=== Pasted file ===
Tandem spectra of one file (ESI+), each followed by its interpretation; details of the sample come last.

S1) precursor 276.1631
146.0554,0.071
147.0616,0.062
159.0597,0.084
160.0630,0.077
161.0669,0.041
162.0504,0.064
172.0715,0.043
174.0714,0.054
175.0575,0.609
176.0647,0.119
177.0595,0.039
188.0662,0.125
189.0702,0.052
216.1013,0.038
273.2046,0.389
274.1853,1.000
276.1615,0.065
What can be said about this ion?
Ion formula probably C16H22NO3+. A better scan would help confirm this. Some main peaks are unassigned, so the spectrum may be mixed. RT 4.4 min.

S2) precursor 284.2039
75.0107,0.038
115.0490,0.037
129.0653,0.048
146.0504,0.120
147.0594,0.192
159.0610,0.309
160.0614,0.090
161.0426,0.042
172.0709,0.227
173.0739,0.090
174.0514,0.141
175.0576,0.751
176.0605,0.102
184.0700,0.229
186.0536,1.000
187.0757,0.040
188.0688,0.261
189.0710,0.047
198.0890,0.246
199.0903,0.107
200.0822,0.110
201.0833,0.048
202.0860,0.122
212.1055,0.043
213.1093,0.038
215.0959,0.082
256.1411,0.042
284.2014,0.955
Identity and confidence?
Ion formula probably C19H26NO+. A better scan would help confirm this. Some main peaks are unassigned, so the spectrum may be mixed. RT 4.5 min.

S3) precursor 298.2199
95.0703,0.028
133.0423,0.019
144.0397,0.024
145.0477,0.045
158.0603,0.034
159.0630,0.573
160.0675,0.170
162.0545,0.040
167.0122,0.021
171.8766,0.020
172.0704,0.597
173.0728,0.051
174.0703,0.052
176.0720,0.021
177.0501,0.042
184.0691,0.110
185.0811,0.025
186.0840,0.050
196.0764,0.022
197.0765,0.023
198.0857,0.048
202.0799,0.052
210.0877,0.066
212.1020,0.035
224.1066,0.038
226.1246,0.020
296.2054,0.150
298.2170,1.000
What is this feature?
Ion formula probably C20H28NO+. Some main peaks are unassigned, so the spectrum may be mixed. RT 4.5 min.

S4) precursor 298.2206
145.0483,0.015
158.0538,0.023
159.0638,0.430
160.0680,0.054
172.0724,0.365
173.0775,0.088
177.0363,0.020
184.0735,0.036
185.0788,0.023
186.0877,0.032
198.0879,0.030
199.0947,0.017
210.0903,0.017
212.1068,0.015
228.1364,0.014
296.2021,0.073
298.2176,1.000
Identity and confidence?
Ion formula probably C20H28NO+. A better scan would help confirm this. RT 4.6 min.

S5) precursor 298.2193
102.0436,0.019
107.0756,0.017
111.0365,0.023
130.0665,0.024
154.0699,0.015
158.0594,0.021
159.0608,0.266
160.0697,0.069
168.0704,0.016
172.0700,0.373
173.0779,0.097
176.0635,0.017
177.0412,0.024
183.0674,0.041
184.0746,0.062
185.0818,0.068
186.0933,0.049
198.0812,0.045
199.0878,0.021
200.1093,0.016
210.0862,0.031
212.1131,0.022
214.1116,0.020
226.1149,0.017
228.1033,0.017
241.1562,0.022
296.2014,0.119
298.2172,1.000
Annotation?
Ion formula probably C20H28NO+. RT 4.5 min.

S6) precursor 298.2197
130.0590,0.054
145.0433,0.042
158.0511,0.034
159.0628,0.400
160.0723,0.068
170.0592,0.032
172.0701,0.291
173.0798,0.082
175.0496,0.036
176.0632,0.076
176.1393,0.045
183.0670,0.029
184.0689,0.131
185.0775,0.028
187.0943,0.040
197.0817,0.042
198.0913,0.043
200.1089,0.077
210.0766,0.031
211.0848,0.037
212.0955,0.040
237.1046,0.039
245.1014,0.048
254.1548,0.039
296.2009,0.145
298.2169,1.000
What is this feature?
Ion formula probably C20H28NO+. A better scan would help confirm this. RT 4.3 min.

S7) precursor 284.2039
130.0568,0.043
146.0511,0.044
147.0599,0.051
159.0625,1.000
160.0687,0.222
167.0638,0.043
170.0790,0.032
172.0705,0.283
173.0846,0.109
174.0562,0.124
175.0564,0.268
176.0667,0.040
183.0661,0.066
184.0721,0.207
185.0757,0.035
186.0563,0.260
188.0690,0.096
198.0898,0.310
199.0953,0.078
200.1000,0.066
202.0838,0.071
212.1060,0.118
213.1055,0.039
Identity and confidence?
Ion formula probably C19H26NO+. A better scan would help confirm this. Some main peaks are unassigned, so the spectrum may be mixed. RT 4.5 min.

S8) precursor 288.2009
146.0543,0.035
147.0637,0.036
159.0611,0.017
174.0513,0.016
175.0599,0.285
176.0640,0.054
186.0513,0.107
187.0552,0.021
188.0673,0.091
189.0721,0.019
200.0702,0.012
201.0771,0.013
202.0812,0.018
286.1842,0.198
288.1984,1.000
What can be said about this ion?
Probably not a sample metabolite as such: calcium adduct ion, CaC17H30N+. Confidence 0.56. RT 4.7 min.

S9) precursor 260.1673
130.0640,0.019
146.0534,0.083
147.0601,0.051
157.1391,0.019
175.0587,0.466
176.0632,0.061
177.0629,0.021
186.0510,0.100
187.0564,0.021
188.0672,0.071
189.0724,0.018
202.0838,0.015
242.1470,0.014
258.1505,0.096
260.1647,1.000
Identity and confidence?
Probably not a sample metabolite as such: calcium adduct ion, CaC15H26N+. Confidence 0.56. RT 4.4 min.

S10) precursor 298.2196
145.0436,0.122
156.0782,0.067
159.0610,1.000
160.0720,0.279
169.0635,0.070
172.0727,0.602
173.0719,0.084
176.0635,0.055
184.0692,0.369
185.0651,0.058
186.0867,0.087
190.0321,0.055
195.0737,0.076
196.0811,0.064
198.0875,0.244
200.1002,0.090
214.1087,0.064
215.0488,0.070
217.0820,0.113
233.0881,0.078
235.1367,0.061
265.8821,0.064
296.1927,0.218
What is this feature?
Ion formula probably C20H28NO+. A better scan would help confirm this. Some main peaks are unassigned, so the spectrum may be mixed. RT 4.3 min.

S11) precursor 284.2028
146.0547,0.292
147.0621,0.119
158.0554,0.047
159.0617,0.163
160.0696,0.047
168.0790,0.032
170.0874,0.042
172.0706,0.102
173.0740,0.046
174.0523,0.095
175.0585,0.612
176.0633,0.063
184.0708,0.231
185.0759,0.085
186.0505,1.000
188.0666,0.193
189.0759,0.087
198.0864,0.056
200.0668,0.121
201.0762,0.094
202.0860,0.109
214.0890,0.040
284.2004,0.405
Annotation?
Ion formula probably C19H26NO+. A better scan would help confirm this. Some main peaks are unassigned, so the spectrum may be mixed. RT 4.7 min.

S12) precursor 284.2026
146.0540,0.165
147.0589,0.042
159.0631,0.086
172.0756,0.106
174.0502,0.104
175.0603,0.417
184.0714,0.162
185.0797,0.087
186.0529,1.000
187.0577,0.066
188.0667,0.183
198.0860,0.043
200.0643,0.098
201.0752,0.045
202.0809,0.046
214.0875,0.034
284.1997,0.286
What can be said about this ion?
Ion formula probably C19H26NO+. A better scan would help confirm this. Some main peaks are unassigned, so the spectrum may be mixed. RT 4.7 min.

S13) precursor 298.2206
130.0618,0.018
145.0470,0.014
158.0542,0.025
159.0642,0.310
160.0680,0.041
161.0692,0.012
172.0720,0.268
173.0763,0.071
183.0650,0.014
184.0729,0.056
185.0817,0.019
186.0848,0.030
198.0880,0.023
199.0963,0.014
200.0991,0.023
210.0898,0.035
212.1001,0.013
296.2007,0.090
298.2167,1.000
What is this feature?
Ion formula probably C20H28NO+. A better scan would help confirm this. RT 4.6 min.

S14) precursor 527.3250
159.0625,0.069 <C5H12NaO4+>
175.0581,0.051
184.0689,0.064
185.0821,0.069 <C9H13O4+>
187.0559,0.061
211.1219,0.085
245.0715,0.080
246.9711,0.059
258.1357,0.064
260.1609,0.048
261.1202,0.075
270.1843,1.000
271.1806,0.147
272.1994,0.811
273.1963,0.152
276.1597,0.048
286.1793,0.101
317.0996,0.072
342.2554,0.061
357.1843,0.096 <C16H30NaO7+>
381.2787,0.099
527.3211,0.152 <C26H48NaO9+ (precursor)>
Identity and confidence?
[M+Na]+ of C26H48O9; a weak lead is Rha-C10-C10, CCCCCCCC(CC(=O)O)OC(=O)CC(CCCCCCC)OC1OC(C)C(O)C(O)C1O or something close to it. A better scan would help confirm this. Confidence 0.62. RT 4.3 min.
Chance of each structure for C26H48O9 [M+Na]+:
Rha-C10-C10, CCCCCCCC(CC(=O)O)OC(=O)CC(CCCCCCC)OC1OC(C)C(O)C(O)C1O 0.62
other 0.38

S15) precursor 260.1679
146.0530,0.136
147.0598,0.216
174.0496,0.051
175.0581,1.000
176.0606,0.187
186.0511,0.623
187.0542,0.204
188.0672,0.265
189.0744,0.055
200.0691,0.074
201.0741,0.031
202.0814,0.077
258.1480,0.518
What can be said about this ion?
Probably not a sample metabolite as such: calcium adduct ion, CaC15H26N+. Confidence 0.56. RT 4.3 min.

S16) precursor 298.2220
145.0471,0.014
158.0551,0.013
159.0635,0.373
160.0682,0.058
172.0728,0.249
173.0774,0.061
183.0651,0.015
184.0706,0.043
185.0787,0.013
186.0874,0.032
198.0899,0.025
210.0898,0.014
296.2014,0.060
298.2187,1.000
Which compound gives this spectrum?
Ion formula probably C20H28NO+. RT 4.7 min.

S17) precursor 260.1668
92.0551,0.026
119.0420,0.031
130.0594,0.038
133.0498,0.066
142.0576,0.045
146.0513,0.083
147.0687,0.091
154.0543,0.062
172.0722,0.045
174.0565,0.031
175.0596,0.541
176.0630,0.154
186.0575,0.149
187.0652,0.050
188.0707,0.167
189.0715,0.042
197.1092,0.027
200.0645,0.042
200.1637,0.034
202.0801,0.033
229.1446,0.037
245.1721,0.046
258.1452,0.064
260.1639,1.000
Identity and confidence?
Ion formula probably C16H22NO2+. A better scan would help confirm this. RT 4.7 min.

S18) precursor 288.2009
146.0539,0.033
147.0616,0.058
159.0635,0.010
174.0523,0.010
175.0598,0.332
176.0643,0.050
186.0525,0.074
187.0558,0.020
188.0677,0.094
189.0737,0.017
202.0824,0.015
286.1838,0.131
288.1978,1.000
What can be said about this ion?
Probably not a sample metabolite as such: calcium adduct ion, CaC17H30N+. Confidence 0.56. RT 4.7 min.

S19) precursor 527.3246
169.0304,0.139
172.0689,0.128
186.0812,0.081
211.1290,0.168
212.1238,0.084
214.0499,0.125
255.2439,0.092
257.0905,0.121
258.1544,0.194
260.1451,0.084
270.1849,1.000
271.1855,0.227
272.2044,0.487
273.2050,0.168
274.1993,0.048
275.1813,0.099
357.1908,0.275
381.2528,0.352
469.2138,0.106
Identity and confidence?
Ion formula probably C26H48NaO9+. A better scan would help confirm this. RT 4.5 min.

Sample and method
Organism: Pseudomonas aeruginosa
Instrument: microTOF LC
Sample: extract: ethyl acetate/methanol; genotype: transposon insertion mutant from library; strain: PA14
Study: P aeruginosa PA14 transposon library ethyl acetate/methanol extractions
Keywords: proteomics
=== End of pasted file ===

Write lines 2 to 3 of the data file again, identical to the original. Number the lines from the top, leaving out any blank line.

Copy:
S1) precursor 276.1631
146.0554,0.071